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Skapski et al, The Crystal Structure of Trimeric Palladium(II) Acetate, Chemical Communications, pp. 658-656, 1970.

Cited By (34)

* Cited by examiner, † Cited by third party
Publication number Priority date Publication date Assignee Title
US5064685A (en) * 1989-08-23 1991-11-12 At&T Laboratories Electrical conductor deposition method
USH1396H (en) * 1993-09-21 1995-01-03 The United States Of America As Represented By The Secretary Of The Army Oxide substrate with a strongly adherent gold film of 10 to 40 nm in thickness on the substrate
US5591688A (en) * 1994-02-22 1997-01-07 The Standard Oil Company Process for the preparation of fluid bed vinyl acetate catalyst
US5466652A (en) * 1994-02-22 1995-11-14 The Standard Oil Co. Process for the preparation of vinyl acetate catalyst
US6399813B1 (en) 1994-02-22 2002-06-04 The Standard Oil Company Process for the preparation of fluid bed vinyl acetate catalyst
US6395676B2 (en) 1994-02-22 2002-05-28 The Standard Oil Company Process for the preparation of fluid bed vinyl acetate catalyst
US5536693A (en) * 1994-06-02 1996-07-16 The Standard Oil Company Process for the preparation of vinyl acetate catalyst
US5665667A (en) * 1994-06-02 1997-09-09 The Standard Oil Company Process for the preparation of vinyl acetate catalyst
US5550281A (en) * 1994-06-02 1996-08-27 Cirjak; Larry M. Fluid bed process for the acetoxylation of ethylene in the production of vinyl acetate
US5710318A (en) * 1994-06-02 1998-01-20 The Standard Oil Company Fluid bed process for the acetoxylation of ethylene in the production of vinyl acetate
US5683601A (en) * 1994-10-24 1997-11-04 Panasonic Technologies, Inc. Laser ablation forward metal deposition with electrostatic assisted bonding
US5935462A (en) * 1994-10-24 1999-08-10 Matsushita Electric Industrial Co., Ltd. Repair of metal lines by electrostatically assisted laser ablative deposition
US5567336A (en) * 1994-10-24 1996-10-22 Matsushita Electric Industrial Co., Ltd. Laser ablation forward metal deposition with electrostatic assisted bonding
US5700753A (en) * 1996-05-24 1997-12-23 Hoechst Celanese Corporation Heterogeneous bimetallic palladium-gold catalyst for vinyl acetate production
US6211080B1 (en) 1996-10-30 2001-04-03 Matsushita Electric Industrial Co., Ltd. Repair of dielectric-coated electrode or circuit defects
US5846615A (en) * 1997-02-28 1998-12-08 The Whitaker Corporation Direct deposition of a gold layer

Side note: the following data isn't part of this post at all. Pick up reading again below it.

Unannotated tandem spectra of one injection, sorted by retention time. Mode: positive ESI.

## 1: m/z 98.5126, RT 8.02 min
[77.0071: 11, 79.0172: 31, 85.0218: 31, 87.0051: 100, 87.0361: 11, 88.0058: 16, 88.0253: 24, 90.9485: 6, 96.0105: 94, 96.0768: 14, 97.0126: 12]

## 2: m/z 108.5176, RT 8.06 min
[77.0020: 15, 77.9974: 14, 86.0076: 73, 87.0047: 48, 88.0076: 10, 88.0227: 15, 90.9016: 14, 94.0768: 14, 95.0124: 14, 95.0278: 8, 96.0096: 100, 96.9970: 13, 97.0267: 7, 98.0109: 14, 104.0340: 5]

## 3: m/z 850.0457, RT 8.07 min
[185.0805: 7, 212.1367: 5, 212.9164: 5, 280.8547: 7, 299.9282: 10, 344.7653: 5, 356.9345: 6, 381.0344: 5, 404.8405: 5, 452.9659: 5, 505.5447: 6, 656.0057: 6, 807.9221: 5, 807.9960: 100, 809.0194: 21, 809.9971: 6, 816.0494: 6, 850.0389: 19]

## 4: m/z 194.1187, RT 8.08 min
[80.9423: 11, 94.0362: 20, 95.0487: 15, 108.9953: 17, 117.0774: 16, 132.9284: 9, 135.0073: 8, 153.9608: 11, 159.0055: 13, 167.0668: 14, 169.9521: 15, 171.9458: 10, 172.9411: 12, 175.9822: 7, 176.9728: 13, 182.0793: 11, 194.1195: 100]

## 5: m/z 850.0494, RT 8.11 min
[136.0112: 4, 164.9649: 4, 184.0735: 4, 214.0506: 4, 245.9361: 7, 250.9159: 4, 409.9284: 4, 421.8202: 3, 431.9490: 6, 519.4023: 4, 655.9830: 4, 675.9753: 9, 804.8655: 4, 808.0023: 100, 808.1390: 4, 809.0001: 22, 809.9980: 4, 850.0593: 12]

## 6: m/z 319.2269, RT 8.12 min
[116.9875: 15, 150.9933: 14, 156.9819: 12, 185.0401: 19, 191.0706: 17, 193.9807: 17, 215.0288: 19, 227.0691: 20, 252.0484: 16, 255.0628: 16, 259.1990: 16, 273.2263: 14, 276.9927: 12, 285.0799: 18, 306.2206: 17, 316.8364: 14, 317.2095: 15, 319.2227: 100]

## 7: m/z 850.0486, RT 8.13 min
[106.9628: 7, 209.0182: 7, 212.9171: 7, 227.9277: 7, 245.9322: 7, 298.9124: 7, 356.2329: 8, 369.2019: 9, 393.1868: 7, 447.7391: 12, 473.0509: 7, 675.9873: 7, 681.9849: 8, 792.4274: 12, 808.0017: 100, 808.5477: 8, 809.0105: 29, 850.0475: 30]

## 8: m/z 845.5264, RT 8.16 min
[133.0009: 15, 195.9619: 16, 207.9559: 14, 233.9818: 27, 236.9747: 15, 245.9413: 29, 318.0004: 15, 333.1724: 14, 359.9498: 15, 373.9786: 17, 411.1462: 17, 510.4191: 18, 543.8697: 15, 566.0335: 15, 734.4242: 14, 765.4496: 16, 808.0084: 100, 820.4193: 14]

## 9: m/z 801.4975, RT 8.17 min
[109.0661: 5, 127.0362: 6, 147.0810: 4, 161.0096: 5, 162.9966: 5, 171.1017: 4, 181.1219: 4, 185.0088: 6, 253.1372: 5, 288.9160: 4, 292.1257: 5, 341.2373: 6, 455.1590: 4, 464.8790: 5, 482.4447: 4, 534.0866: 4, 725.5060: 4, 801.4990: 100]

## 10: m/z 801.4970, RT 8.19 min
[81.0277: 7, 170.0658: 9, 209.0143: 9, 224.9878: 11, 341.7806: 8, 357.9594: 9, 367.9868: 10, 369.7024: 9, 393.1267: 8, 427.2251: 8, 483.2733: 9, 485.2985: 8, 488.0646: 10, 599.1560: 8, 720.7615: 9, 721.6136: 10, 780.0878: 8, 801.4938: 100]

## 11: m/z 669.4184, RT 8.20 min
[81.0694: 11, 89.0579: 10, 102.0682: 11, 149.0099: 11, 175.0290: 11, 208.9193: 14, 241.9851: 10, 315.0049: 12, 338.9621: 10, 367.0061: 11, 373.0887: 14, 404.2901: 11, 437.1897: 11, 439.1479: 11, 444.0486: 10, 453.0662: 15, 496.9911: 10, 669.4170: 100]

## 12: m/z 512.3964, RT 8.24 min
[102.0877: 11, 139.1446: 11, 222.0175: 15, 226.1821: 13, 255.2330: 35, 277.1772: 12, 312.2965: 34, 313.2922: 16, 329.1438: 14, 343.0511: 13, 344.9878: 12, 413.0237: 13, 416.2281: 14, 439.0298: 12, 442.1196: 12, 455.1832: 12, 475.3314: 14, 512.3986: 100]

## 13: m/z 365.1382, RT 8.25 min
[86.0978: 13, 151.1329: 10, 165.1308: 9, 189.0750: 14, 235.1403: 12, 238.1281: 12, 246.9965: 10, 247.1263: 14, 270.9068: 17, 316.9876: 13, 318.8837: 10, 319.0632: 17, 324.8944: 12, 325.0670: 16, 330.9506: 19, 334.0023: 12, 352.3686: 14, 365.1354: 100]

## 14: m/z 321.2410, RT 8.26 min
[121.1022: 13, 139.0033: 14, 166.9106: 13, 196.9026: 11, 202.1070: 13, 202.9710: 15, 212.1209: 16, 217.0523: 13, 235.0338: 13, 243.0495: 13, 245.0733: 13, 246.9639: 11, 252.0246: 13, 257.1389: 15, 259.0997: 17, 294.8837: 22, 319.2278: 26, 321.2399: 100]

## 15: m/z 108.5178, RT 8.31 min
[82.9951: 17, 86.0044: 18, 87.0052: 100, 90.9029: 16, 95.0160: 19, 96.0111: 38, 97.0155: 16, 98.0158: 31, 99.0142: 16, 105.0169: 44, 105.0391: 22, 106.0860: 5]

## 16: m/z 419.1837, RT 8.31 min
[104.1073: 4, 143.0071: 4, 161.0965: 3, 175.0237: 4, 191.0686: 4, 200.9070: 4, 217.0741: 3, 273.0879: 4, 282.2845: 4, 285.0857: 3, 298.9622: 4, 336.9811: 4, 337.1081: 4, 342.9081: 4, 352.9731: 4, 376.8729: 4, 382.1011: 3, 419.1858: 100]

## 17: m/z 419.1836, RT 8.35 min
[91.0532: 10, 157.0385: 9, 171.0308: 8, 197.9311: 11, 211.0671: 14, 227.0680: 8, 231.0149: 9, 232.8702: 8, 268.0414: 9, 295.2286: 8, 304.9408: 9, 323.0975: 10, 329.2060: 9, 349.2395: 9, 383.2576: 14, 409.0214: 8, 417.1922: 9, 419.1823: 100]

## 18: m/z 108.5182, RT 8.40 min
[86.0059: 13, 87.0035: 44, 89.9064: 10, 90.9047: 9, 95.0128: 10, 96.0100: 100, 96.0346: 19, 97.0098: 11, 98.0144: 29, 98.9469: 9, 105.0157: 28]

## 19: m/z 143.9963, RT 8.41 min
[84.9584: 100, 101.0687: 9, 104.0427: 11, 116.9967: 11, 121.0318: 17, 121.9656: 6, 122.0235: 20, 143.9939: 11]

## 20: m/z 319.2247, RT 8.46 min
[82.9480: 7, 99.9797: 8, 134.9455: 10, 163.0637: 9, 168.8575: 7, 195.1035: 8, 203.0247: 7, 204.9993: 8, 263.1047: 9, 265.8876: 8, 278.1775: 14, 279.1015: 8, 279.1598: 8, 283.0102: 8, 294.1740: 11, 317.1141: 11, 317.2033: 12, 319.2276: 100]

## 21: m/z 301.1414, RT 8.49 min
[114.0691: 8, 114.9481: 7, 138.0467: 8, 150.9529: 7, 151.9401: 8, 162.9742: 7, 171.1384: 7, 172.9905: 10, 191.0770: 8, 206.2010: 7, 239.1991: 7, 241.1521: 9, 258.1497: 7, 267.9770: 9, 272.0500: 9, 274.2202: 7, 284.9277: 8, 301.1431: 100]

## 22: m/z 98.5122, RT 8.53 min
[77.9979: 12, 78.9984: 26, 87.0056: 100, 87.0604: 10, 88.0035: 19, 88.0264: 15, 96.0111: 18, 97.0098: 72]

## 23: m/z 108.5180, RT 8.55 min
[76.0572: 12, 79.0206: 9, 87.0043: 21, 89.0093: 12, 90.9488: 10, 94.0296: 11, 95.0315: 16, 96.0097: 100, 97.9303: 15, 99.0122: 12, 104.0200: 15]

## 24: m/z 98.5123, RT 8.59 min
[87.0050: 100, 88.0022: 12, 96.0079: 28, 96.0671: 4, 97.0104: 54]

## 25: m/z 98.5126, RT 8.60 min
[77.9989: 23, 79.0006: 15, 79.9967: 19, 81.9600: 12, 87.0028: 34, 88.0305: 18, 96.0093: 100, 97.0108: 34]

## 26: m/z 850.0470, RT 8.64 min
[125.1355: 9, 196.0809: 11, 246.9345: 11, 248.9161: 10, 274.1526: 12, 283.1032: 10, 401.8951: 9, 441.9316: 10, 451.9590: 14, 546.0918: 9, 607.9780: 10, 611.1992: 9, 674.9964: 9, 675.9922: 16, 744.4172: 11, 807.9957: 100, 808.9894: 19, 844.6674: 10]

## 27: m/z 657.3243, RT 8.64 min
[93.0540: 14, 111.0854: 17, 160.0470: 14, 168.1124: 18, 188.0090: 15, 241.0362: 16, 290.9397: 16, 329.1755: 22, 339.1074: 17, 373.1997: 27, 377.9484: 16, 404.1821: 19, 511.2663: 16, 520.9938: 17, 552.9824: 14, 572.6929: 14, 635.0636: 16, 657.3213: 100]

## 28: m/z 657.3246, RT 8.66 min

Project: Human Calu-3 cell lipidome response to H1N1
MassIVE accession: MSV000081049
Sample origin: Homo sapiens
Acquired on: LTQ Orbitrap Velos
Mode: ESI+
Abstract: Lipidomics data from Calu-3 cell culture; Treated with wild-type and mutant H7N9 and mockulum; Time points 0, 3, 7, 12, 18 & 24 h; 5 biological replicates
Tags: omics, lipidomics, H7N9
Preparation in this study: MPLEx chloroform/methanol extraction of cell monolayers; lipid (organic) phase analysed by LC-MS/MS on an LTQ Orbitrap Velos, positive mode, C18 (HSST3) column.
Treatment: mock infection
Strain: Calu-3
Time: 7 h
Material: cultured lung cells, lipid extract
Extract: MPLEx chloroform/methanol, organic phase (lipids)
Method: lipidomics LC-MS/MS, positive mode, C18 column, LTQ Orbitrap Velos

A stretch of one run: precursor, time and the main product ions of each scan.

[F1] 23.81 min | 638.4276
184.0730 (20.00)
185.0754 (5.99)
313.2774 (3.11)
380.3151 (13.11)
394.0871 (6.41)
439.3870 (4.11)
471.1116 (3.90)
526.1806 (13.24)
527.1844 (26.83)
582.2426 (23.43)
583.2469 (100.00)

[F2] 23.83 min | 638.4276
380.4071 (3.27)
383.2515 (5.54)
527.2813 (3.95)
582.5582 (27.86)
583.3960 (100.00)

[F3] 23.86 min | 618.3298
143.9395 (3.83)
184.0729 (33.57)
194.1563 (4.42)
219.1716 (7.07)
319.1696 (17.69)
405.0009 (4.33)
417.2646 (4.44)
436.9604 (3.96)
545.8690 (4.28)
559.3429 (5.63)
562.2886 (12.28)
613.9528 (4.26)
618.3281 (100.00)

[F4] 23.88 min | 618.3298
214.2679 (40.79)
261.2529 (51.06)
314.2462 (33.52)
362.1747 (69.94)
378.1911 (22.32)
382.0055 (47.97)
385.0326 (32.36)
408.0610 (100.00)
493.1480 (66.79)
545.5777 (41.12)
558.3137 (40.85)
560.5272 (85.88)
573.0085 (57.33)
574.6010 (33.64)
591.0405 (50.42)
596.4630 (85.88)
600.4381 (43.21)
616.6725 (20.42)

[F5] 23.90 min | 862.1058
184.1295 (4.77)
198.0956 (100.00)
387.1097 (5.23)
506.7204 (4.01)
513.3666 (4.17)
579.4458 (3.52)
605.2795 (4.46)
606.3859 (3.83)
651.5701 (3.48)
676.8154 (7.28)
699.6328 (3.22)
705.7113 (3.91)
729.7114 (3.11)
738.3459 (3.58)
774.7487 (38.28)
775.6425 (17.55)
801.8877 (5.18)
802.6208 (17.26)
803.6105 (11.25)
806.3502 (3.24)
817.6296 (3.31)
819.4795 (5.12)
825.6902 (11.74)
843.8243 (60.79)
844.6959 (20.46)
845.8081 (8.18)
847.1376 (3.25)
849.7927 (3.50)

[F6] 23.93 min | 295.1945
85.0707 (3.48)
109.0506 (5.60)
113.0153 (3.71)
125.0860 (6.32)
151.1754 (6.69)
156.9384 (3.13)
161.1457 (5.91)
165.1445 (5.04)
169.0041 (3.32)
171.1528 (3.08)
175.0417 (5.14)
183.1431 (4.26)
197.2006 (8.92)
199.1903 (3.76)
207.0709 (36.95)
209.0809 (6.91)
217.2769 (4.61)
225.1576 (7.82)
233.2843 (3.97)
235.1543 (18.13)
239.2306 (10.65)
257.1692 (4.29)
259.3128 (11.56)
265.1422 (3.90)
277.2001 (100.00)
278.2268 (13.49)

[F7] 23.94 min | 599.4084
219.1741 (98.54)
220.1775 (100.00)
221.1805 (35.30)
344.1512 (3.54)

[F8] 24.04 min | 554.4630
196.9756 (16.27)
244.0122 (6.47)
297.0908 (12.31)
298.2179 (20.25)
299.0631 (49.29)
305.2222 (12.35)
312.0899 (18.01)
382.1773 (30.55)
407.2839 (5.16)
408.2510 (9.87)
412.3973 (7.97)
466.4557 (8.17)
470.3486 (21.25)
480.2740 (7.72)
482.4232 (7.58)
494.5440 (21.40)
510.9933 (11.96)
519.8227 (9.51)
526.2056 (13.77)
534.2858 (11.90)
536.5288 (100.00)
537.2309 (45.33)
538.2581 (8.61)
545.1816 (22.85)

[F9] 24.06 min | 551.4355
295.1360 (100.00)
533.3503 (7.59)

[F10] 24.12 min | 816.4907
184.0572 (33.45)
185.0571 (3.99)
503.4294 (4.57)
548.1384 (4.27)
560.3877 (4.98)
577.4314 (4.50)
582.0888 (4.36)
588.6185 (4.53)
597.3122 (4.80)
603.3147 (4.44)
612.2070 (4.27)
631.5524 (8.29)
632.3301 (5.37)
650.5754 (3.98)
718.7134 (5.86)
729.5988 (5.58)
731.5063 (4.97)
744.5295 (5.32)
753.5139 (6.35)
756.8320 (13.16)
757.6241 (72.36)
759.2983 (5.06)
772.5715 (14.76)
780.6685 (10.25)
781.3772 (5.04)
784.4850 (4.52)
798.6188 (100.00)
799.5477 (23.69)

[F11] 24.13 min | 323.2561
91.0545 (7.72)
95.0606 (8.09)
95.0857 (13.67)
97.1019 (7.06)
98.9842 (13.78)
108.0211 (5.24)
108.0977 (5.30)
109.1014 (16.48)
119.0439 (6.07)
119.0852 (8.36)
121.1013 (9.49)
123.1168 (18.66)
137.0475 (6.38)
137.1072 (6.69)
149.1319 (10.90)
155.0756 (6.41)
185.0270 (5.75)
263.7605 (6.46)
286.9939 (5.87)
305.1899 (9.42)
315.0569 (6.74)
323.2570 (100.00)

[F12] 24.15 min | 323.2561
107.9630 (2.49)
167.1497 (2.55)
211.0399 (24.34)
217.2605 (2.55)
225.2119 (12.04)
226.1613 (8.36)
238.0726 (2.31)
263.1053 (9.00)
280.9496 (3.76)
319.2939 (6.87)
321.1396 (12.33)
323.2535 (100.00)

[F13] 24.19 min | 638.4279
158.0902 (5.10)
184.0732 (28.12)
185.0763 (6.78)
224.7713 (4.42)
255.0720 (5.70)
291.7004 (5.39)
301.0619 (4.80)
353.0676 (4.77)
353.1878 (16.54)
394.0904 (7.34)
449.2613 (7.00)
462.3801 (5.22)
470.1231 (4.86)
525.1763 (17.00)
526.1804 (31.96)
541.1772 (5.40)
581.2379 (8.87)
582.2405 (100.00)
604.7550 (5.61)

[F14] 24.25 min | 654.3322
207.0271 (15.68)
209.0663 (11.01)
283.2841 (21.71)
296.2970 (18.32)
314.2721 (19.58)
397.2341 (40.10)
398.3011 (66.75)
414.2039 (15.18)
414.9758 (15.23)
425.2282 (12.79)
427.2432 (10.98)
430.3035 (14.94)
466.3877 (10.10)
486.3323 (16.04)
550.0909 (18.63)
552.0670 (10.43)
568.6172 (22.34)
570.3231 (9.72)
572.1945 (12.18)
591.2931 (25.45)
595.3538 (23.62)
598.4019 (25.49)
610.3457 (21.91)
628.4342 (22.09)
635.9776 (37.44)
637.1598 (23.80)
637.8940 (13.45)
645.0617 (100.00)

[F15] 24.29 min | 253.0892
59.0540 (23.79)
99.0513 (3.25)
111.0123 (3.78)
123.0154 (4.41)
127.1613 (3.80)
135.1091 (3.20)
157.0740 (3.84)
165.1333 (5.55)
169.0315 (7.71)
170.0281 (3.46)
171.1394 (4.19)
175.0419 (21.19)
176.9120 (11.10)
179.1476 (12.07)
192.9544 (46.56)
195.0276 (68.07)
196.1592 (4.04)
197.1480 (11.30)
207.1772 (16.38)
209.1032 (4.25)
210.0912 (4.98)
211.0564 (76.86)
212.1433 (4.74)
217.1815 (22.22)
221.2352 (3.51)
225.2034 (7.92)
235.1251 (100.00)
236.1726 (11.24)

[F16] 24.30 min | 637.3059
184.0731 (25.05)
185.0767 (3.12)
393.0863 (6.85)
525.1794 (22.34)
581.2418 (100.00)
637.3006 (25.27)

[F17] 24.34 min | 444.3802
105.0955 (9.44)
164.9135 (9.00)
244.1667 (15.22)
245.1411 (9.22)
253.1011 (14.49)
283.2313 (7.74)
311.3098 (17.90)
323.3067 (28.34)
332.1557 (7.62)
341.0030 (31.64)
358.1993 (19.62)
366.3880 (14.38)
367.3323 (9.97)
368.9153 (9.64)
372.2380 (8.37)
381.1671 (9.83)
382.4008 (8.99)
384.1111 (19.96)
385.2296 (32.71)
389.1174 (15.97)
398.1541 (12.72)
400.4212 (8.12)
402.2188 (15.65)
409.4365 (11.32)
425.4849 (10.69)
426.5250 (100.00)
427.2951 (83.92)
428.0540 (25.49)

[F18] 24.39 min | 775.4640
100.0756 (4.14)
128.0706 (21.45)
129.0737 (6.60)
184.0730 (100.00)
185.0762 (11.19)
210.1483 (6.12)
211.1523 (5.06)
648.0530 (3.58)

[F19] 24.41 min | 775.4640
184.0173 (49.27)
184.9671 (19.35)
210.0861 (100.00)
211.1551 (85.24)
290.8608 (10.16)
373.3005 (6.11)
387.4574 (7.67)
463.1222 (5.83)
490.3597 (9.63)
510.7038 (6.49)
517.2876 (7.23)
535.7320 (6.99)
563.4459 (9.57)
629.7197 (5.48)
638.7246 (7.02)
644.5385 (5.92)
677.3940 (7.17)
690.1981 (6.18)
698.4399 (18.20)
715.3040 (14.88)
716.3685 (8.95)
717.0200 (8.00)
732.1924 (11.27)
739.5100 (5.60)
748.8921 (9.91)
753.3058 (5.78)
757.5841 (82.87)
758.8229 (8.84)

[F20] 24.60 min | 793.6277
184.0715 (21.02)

US5894038A (en) * 1997-02-28 1999-04-13 The Whitaker Corporation Direct deposition of palladium
US6060127A (en) * 1998-03-31 2000-05-09 Matsushita Electric Industrial Co., Ltd. Mechanically restricted laser deposition
US6180912B1 (en) 1998-03-31 2001-01-30 Matsushita Electric Industrial Co., Ltd. Fan-out beams for repairing an open defect
US20080093423A1 (en) * 2001-10-05 2008-04-24 Cabot Corporation Low viscosity precursor compositions and methods for the deposition of conductive electronic features
US20100034986A1 (en) * 2001-10-05 2010-02-11 Cabot Corporation Low viscosity precursor compositions and methods for the deposition of conductive electronic features
US20070096063A1 (en) * 2001-10-05 2007-05-03 Cabot Corporation Low viscosity precursor compositions and methods for the deposition of conductive electronic features
US20070102681A1 (en) * 2001-10-05 2007-05-10 Cabot Corporation Low viscosity precursor compositions and methods for the deposition of conductive electronic features
US20070096064A1 (en) * 2001-10-05 2007-05-03 Cabot Corporation Low viscosity precursor compositions and methods for the deposition of conductive electronic features
US8071168B2 (en) 2002-08-26 2011-12-06 Nanoink, Inc. Micrometric direct-write methods for patterning conductive material and applications to flat panel display repair
US20050235869A1 (en) * 2002-08-26 2005-10-27 Sylvain Cruchon-Dupeyrat Micrometric direct-write methods for patterning conductive material and applications to flat panel display repair
US7276385B1 (en) 2003-11-24 2007-10-02 Kovio, Inc. Methods of laser repairing a circuit, compositions and equipment for such methods, and structures formed from such methods
US20100030002A1 (en) * 2008-07-31 2010-02-04 Johnston Victor J Ethylene production from acetic acid utilizing dual reaction zone process
US20100030001A1 (en) * 2008-07-31 2010-02-04 Laiyuan Chen Process for catalytically producing ethylene directly from acetic acid in a single reaction zone
US20100125148A1 (en) * 2008-11-14 2010-05-20 Johnston Victor J Integrated process for the production of vinyl acetate from acetic acid via ethylene
US7855303B2 (en) 2008-11-14 2010-12-21 Celanese International Corporation Integrated process for the production of vinyl acetate from acetic acid via ethylene
US20110071312A1 (en) * 2008-11-14 2011-03-24 Celanese International Corporation Integrated process for the production of vinyl acetate from acetic acid via ethylene
US8071806B2 (en) 2008-11-14 2011-12-06 Celanese International Corporation Integrated process for the production of vinyl acetate from acetic acid via ethylene
US8309757B2 (en) 2008-11-14 2012-11-13 Celanese International Corporation Integrated process for the production of vinyl acetate from acetic acid via ethylene